The case for cider is really built when we consider newer refrigeration technologies and gases that are far more friendly to the environment coupled with sustainable sources of energy. For example, US producer Rack & Cloth uses solar power for their equipment which has helped them turn into an energy positive company. Essentially, their solar setup produces more energy than they require. When we integrate methods like these in the production process of ciders (or other alcohols for that matter), the impact is profound.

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image credit: Ribtickler pressing @ Sandford Orchards (check out their website here)

Smaller orchard based cider makers have even more of a leg up. Many use low intervention methods such as handpicking their apples, wild fermentation, bottle conditioning and use cellar temperatures to control fermentation. From bud to bottle that's a super low impact on the environment!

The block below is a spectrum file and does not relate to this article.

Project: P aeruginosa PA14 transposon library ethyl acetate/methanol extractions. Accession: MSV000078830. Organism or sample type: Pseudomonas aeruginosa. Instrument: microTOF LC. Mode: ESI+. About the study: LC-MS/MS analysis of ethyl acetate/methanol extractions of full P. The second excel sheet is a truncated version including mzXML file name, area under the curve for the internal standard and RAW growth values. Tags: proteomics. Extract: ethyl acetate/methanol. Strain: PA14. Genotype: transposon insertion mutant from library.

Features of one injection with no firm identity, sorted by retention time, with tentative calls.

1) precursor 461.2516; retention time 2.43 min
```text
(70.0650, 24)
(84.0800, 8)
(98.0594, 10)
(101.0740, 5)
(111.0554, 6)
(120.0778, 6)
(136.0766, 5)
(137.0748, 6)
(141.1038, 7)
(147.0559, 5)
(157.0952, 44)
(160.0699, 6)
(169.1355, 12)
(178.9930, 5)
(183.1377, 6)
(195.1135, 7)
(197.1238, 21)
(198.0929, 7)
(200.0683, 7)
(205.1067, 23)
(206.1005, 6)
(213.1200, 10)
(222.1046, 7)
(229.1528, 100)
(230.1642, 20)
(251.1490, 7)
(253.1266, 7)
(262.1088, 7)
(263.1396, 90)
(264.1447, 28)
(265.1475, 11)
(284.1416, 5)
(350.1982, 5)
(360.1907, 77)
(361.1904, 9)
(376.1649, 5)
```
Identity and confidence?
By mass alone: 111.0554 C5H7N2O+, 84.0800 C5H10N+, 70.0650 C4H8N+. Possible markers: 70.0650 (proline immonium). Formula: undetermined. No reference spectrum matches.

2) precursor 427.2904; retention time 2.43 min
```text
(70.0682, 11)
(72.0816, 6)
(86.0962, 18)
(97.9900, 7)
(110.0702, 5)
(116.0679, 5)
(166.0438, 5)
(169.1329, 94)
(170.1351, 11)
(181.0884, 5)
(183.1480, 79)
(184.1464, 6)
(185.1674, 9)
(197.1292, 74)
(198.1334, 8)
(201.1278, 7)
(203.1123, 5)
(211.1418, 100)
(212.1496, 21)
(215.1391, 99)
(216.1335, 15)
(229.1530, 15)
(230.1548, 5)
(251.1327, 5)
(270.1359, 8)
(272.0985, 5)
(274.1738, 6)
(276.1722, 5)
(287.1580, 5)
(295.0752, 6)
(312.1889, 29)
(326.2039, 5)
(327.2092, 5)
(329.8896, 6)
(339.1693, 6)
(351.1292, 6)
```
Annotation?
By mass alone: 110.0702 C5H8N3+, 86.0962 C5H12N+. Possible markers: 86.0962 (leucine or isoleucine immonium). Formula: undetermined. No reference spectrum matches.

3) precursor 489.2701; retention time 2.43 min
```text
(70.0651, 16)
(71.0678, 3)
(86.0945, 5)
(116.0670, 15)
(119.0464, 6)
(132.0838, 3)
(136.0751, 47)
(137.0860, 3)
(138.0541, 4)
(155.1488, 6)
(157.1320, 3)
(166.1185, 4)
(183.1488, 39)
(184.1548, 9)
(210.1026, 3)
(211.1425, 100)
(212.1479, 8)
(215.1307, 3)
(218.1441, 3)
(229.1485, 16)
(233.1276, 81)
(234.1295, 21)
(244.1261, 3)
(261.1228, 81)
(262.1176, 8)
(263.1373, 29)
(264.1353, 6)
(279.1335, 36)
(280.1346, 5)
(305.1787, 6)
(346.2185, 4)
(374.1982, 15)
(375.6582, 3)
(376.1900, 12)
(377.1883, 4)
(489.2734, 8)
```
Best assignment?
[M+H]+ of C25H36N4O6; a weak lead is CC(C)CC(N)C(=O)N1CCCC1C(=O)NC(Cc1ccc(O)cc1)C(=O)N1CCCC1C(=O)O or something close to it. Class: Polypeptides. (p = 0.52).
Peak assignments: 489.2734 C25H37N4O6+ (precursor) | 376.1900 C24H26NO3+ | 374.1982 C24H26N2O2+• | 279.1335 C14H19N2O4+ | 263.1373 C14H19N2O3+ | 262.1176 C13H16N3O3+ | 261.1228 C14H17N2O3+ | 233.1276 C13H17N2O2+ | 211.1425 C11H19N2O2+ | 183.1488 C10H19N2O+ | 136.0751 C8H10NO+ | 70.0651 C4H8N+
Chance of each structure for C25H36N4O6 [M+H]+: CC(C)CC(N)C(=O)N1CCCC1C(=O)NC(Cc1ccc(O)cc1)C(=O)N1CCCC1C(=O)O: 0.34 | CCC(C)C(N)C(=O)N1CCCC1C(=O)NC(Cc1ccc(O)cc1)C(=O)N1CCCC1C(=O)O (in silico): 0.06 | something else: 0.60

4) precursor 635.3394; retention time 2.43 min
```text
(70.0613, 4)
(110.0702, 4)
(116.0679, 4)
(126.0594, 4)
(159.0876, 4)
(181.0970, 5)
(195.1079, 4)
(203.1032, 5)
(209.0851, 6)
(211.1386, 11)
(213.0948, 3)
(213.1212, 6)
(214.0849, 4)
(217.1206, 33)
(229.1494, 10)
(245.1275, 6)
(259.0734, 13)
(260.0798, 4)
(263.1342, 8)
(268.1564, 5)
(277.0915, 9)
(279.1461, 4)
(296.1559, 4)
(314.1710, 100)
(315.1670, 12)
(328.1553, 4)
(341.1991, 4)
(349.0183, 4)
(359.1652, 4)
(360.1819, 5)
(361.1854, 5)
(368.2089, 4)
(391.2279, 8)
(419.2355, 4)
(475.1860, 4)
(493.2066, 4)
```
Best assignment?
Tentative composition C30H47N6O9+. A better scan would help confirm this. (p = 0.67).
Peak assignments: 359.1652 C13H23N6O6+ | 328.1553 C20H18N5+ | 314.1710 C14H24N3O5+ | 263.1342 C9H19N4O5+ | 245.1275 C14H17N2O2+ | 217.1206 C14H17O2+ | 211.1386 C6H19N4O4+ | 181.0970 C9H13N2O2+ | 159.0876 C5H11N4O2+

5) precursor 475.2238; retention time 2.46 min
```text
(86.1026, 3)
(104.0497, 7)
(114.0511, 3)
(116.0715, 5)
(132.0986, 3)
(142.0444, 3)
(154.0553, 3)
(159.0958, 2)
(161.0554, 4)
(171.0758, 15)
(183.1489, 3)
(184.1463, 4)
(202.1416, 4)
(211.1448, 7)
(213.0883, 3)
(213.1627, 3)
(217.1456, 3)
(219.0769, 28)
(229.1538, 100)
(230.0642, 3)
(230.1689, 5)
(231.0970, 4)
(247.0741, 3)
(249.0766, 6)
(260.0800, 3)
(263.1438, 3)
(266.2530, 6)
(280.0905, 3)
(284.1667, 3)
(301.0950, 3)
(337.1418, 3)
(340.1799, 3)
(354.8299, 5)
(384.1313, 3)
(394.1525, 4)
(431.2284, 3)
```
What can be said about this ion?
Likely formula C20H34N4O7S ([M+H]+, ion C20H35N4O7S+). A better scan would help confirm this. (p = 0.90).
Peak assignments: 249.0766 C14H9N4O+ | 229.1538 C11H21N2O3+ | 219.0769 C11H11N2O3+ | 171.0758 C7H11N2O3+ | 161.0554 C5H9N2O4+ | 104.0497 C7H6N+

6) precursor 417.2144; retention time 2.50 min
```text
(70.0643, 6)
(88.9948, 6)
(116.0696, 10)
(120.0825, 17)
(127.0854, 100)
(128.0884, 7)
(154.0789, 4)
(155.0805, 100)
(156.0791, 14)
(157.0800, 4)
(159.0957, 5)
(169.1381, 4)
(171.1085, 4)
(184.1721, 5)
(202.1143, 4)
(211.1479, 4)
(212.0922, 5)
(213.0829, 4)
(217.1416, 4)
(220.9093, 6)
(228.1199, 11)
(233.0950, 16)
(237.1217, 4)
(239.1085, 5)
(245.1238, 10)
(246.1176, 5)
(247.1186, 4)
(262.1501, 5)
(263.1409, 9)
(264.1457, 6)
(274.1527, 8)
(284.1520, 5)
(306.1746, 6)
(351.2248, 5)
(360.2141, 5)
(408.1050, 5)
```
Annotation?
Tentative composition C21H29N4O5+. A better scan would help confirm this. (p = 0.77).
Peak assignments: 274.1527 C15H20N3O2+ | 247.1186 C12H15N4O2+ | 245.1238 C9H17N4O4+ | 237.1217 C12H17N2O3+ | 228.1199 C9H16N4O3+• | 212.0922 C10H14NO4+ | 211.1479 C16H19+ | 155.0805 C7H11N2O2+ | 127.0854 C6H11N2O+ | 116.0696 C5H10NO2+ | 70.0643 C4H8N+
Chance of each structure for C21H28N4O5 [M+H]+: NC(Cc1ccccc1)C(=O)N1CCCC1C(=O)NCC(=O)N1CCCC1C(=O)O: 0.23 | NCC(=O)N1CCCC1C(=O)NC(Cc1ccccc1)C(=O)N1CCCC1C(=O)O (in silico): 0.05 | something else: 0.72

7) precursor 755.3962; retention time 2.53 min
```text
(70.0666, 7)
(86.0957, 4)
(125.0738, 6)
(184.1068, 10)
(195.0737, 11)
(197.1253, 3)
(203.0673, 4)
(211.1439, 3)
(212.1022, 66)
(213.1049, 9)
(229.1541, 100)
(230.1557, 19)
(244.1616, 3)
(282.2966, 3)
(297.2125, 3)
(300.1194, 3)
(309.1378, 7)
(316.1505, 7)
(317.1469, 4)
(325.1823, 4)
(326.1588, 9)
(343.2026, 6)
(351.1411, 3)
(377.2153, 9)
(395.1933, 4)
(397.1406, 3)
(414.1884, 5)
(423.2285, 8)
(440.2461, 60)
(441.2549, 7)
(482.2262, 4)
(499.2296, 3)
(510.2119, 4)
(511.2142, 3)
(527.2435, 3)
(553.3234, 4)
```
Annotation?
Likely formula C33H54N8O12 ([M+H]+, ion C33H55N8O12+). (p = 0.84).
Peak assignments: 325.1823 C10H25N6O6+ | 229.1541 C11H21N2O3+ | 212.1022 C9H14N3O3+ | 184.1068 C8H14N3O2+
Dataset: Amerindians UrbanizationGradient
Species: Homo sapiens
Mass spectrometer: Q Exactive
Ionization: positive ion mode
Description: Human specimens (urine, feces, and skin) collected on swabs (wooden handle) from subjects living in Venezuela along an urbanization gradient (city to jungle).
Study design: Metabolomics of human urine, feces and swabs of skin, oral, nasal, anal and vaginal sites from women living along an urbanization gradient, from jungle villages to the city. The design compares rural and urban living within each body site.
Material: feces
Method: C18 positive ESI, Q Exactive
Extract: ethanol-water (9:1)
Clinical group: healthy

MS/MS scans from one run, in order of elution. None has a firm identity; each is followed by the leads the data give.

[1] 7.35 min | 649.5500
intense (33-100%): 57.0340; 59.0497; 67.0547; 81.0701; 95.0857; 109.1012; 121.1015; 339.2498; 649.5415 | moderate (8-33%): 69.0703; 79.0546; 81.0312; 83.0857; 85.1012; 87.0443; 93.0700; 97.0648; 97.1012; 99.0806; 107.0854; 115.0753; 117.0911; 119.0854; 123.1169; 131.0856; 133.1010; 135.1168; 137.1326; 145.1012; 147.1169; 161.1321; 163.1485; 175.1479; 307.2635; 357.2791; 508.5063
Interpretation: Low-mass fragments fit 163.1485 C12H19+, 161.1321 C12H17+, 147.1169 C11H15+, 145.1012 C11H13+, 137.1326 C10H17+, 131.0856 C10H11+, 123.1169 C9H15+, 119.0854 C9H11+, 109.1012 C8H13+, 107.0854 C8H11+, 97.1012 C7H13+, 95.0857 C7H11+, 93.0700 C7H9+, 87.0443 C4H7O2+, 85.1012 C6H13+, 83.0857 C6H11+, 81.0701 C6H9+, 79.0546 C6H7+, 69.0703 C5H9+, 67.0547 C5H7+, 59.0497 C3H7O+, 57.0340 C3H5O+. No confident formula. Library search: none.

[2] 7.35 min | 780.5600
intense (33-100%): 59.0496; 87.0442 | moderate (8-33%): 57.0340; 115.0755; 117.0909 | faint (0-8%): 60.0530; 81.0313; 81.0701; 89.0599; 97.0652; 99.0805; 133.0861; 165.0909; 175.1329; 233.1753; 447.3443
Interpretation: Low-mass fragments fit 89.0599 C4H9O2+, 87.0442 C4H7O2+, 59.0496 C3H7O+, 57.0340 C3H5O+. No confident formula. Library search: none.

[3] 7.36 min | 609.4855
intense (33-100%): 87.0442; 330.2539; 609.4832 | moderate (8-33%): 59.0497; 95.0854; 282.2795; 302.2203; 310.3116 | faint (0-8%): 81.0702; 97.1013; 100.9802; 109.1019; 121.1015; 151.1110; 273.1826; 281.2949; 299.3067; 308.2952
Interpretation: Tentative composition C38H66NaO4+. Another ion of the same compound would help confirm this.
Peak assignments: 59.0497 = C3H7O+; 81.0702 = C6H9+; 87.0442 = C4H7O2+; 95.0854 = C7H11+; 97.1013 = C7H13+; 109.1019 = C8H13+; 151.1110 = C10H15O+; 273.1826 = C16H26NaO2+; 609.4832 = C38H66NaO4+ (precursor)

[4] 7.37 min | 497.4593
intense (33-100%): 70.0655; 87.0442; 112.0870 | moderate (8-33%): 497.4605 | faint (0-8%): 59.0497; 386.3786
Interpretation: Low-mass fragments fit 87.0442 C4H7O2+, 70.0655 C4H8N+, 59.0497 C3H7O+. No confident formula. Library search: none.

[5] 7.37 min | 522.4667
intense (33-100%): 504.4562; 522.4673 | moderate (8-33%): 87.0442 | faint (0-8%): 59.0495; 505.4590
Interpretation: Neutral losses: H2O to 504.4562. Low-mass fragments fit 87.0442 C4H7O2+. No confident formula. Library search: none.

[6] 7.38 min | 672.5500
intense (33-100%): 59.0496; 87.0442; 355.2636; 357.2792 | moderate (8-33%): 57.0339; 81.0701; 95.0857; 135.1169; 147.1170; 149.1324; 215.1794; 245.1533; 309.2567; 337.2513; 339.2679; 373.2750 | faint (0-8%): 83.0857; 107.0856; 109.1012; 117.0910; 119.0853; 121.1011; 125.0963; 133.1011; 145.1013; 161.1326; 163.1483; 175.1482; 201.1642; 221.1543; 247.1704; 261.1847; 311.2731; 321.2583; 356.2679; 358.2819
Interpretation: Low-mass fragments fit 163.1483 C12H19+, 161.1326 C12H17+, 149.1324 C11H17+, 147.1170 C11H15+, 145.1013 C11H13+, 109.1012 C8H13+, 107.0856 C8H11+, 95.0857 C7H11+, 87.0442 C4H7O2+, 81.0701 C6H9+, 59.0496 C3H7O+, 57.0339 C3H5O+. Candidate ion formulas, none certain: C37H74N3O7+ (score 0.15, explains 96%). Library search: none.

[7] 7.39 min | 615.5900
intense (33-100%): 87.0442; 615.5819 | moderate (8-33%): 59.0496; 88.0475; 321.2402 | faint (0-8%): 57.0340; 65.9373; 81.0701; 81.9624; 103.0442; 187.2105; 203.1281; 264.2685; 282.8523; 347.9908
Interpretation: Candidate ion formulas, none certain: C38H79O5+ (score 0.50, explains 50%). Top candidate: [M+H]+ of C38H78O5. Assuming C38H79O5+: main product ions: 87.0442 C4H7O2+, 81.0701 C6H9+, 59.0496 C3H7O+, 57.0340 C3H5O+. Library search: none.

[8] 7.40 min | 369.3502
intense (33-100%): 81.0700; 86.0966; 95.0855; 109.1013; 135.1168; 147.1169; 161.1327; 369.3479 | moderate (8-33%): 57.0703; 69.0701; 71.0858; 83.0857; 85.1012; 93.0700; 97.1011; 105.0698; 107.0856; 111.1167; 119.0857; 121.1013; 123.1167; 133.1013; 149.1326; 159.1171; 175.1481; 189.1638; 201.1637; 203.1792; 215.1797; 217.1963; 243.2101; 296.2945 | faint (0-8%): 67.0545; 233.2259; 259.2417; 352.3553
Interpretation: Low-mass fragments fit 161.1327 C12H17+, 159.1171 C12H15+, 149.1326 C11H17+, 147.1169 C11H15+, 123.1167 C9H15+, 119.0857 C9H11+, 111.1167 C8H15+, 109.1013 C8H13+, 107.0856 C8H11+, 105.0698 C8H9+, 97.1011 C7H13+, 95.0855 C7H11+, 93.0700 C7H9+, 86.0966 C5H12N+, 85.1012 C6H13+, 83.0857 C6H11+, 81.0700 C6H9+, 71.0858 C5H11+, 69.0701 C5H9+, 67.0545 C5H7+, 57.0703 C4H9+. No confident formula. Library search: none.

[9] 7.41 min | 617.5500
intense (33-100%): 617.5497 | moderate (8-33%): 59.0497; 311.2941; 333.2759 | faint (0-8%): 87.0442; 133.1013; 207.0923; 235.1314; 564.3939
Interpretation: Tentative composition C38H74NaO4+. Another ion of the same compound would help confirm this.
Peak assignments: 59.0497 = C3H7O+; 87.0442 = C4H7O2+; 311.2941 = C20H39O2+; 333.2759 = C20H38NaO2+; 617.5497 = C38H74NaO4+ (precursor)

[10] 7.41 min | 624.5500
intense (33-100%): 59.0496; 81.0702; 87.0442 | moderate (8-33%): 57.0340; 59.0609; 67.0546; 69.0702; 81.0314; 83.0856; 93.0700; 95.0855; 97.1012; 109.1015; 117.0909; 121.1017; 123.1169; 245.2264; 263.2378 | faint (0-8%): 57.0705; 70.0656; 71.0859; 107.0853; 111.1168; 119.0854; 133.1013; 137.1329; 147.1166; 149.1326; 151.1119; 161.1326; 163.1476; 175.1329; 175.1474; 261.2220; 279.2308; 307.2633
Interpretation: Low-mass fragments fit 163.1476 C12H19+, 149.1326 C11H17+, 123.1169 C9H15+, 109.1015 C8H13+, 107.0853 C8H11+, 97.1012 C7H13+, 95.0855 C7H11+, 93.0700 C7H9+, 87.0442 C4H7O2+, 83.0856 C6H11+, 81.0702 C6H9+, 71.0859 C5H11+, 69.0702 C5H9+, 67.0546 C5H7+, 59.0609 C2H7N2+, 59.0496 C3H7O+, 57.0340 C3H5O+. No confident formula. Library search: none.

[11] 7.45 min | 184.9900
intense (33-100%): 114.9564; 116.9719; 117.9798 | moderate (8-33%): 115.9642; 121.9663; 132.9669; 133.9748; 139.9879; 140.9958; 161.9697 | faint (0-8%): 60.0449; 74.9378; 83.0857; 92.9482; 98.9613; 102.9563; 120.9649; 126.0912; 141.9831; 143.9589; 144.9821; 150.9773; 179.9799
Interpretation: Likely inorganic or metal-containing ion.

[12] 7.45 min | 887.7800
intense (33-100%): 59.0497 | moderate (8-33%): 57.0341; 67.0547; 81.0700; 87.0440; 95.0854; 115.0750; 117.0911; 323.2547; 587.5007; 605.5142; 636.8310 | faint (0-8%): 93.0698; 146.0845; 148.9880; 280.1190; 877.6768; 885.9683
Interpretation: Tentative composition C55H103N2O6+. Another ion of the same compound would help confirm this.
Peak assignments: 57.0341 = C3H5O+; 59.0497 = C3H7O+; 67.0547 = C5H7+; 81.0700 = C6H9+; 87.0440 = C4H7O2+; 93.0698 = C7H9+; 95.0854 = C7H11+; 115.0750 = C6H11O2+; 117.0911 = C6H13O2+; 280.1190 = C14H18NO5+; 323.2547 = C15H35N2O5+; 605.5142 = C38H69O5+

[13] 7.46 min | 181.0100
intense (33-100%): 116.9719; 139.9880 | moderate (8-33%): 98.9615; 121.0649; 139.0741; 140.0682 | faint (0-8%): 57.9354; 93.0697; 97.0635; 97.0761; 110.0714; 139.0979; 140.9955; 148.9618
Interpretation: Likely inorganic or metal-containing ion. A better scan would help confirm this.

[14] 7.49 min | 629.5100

Another important aspect one must consider is the transport of the beverage. For instance, a huge chunk of all alcoholic beverages consumed in the United Kingdom are imported. This means one must factor in the emissions caused by the transport, too. A good solution to this is to opt for the local option. Whether it’s a small family-owned cidery or a larger business, as long as you’re buying quality local cider you are cutting down on the overall carbon footprint.

Cider vs Other Drinks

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Wine: Prima facie, wine looks like a solid option for the environmentally conscious drinker. This is due to the fact that wine production requires little to no heating and the water used is considerably lower as well. Coupled with reusable/recyclable packaging and local produce, wine really does make a strong point for itself as a sustainable beverage. That is until you consider one very important statistic - GHG (greenhouse gases) emissions. Wine and other spirits, when compared to beer, produce far more GHGs per drink. We all know just how important GHGs are when we’re talking about an environmentally-friendly option, and that really takes the crown away from wine as the most sustainable beverage.